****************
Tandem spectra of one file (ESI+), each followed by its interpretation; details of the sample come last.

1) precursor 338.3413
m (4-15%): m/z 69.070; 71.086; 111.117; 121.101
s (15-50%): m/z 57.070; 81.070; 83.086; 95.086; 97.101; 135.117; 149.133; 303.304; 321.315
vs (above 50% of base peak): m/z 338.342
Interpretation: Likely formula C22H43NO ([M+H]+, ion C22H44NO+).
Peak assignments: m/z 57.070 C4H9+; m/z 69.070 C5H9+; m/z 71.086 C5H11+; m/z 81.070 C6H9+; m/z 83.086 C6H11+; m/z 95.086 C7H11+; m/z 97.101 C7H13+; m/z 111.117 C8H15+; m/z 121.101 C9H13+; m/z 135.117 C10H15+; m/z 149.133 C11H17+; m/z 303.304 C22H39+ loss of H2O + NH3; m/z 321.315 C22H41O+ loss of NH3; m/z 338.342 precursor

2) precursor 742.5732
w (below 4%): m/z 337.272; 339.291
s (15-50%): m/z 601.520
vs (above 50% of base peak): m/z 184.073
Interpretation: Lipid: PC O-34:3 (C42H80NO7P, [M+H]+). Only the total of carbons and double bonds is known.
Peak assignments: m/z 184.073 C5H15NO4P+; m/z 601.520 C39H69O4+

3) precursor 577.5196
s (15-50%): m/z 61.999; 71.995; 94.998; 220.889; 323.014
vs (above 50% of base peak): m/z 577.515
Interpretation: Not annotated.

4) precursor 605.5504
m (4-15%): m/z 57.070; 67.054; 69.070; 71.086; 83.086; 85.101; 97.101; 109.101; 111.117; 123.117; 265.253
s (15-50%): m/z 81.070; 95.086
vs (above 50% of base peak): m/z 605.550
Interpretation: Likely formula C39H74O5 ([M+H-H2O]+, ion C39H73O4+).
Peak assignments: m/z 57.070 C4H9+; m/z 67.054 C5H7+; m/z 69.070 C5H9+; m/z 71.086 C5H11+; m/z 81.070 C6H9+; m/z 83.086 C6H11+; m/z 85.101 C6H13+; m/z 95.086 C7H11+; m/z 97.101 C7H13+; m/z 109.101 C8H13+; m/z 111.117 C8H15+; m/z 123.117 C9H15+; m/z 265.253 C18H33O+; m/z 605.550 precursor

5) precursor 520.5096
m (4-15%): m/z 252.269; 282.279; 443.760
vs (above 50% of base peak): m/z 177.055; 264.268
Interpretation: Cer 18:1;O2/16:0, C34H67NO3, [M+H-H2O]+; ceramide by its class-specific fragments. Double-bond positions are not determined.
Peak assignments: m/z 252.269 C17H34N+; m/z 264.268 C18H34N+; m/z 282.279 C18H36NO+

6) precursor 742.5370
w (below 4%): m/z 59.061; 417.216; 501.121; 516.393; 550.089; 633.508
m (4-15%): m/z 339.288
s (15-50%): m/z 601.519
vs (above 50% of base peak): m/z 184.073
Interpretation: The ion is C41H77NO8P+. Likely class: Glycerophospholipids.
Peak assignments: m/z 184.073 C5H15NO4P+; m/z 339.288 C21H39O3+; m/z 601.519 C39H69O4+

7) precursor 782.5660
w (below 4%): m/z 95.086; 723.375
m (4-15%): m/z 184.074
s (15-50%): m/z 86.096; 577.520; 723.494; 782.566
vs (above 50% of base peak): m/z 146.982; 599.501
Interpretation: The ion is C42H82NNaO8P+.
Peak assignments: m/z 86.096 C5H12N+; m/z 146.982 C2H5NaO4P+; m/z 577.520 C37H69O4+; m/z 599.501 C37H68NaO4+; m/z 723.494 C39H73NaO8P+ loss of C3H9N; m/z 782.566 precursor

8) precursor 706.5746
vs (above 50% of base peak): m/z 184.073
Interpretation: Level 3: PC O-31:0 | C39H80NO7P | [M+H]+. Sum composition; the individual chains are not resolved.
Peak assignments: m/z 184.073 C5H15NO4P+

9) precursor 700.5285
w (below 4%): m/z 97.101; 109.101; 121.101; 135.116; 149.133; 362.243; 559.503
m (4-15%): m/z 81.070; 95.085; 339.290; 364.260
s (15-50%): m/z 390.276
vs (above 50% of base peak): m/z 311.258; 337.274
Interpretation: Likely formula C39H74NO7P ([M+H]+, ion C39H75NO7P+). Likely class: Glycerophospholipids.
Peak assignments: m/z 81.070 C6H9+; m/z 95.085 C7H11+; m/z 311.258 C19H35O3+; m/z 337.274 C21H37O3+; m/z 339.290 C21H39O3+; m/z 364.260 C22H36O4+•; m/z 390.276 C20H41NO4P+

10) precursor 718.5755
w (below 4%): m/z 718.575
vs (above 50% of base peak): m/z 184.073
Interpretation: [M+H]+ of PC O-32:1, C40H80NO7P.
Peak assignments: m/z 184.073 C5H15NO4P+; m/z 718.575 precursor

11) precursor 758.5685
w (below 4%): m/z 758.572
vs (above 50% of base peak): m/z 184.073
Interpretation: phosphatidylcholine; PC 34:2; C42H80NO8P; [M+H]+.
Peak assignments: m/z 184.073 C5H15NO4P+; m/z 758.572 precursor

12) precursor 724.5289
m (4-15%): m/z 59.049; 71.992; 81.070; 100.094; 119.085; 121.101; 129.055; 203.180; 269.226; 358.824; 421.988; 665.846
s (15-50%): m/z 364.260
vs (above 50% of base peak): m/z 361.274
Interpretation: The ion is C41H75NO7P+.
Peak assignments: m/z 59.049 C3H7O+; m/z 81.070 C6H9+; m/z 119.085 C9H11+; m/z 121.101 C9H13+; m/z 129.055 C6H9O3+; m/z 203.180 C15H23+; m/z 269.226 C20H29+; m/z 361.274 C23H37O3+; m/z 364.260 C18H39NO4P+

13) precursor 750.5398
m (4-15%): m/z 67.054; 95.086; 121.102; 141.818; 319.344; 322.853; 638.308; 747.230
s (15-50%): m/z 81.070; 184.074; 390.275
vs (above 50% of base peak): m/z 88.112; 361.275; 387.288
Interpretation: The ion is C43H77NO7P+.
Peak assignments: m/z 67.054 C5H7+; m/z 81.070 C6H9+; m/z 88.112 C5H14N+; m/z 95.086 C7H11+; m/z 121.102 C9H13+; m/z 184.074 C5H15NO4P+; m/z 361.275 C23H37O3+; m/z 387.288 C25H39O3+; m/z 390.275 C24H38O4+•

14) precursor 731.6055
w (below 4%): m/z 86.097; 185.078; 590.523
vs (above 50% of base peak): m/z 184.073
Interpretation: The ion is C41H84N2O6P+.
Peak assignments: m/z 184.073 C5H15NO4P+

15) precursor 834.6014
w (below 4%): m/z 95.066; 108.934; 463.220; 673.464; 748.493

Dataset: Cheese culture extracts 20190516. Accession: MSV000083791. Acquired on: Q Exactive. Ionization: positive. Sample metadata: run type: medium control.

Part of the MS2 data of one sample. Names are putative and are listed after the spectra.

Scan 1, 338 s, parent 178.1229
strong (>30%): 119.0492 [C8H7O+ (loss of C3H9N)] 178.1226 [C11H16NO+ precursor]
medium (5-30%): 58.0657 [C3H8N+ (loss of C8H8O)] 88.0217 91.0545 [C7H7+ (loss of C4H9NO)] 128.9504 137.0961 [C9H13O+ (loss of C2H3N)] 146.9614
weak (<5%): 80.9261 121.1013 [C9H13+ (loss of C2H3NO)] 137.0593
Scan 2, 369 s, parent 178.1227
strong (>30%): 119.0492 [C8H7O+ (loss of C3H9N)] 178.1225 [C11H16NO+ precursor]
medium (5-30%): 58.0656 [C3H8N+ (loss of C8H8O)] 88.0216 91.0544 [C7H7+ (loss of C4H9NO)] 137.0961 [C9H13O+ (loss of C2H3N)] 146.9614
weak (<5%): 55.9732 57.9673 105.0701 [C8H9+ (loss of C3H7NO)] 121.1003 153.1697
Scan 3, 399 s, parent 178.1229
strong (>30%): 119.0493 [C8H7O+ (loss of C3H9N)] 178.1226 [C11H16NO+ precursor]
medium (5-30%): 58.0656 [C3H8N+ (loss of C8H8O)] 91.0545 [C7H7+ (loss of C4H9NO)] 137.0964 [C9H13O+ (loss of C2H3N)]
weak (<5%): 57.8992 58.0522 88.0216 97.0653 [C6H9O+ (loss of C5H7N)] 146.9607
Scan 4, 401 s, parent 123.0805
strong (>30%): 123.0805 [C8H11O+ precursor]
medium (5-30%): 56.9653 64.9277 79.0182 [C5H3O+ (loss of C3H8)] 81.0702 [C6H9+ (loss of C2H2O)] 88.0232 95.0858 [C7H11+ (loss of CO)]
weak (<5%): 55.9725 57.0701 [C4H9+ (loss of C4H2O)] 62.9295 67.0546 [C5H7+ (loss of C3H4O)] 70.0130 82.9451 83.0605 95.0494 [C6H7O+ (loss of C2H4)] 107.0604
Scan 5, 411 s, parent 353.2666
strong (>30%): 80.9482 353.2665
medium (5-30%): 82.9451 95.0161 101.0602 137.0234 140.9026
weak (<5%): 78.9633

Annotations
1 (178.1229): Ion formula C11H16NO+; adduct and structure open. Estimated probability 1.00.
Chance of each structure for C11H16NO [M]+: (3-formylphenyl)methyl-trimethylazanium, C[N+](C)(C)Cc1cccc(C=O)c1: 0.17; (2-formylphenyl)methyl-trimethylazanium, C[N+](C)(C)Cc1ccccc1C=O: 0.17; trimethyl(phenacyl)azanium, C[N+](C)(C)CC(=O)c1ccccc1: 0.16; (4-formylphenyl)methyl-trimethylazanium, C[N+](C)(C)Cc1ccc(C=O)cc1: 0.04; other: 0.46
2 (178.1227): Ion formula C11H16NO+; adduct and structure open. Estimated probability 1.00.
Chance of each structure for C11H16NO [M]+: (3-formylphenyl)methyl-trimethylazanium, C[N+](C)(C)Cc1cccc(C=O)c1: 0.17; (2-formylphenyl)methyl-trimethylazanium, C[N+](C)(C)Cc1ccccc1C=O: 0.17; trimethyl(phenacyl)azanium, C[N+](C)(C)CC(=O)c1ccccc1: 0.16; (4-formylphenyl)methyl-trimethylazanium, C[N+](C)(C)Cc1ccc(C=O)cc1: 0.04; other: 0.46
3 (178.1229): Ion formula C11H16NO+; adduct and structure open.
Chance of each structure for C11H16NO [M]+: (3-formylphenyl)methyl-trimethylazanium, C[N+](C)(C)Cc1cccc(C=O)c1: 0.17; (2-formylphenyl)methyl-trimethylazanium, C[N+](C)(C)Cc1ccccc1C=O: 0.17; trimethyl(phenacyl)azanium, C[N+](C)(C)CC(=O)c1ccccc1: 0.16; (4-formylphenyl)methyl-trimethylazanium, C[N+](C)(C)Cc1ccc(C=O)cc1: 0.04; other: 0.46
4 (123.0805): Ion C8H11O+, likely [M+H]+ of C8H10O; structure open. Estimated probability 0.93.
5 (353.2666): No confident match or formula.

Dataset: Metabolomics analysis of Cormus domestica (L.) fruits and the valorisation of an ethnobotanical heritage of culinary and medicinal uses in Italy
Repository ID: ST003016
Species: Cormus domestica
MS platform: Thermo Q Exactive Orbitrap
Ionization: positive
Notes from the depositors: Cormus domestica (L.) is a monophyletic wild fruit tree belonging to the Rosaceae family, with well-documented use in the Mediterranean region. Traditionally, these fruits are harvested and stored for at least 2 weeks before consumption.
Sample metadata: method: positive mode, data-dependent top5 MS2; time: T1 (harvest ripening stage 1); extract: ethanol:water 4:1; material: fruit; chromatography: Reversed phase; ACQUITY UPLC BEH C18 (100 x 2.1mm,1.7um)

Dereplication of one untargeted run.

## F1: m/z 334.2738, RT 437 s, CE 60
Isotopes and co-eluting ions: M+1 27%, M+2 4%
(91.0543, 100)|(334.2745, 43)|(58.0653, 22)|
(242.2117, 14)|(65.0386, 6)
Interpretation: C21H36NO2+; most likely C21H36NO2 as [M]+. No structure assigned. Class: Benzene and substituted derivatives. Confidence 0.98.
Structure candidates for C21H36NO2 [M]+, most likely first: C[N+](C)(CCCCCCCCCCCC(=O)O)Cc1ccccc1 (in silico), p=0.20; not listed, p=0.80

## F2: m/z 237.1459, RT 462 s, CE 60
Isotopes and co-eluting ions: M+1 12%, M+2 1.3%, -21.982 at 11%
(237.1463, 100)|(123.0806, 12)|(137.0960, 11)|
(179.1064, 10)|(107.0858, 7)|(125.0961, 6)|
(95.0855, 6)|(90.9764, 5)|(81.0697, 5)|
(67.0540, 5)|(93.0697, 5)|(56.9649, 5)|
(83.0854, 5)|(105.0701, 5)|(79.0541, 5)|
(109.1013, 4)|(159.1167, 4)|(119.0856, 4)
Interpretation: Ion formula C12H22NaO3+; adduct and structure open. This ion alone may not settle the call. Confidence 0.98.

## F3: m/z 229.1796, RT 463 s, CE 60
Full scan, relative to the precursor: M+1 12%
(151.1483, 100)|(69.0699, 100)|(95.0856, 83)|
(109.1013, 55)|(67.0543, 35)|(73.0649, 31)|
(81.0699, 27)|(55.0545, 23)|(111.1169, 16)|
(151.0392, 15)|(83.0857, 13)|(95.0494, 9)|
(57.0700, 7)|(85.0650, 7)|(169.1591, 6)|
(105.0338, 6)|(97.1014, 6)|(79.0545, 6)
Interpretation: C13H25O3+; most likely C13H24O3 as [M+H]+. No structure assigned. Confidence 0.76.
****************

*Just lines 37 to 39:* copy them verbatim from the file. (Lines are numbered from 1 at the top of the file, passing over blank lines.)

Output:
w (below 4%): m/z 95.086; 723.375
m (4-15%): m/z 184.074
s (15-50%): m/z 86.096; 577.520; 723.494; 782.566